9. Or if you regularly practice at home on your own, get to a class! See how other teachers sequence a class. Learn new techniques to explore with on your own time, and connect with other yogis! Yoga is an individual experience but also very much a community experience. Connection is a very basic human need and could be what’s missing from your home practice. Even if you can’t get to the studio regularly, popping in for a class once in a while could be just what you needed.
10. Getting yourself out of a yoga rut could be as simple as a change of scenery, maybe take your practice outside if it’s nice out! It doesn’t have to be in a tropical place, find a nice patch of grass and start moving. Or find a free yoga in the park event nearby. Not only is it a great change ofscenery but it’s free yoga and a chance to experience another teacher and maybe meet some new yoga friends.
11. Or you don’t actually have to practice yoga…maybe for a while you focus on meditating regularly, or pranayama, or journaling, or reading. And no, it does not have to be a yoga book. These can all be forms of “yoga.” Your practice doesn’t always have to be physical. But if a physical practice is what you need maybe you start running, biking, hiking, swimming, surfing, resistance training, instead of solely practicing Vinyasa yoga.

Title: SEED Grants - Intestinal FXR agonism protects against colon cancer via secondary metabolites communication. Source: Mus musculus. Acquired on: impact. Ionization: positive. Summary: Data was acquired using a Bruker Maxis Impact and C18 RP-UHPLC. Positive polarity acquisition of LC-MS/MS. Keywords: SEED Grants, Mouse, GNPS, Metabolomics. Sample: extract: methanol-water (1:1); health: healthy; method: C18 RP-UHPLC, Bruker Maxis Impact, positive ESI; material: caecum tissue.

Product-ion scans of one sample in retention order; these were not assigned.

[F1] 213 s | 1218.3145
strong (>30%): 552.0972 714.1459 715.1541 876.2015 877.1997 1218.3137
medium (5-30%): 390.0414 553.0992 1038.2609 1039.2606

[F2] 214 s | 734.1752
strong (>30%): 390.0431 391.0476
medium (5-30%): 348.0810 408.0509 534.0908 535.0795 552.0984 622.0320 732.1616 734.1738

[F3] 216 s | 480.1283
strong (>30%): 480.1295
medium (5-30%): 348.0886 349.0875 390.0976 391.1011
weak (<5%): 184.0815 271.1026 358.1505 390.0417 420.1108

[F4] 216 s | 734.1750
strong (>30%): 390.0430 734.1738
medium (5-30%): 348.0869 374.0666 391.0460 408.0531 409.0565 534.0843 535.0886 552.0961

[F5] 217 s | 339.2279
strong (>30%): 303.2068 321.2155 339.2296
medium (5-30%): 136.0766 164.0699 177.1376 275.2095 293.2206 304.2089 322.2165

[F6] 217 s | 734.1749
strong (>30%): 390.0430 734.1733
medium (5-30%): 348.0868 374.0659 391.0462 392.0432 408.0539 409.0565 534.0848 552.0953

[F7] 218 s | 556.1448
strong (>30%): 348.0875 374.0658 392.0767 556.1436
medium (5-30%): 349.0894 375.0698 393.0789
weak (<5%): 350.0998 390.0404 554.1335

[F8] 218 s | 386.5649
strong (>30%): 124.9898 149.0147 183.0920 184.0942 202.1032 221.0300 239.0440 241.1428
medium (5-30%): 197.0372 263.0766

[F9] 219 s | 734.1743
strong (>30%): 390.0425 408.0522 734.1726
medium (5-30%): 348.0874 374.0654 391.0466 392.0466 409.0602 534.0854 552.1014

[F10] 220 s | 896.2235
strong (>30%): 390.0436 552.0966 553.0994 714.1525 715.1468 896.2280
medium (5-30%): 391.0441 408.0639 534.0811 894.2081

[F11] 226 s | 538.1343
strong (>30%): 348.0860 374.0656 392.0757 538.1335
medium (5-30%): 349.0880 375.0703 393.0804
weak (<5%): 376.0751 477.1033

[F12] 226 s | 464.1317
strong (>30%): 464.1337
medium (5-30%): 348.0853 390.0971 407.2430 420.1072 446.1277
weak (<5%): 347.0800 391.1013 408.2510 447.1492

12. Let your practice evolve. Maybe you try out everything on the list. Maybe you don’t do anything at all and you just let you practice be. Like I said before everything ebbs and flows. Don’t sweat it if you’re in a yoga rut or bored with yoga or bored with your practice. Forcing your practice and forcing your interest in your practice will probably make matters worse. You may be moving onto the next chapter of your life, and you’re not any less of a yogi or a bad yogi for being honest with yourself. Maybe evaluate what your practice means to you. Maybe spend some time away from it and when you’re good and ready let if come back into your life. Like I said before, yoga isn’t everything.
While I give you a lengthy generalized list of ways you can re-inspire your yoga practice, your options are virtually endless. The point is, if and when you find yourself in a yoga rut, you don’t have to beat yourself up about it. You don’t have to deny your frustrations or your other interests. Or whatever it is that requires more of your time than your practice in any given moment. Life gets busy, and sometimes messy, and sometimes weird. The only thing is life that’s guaranteed is that change is inevitable, so soften your attachments, your frustrations, your boredom, and embrace what is.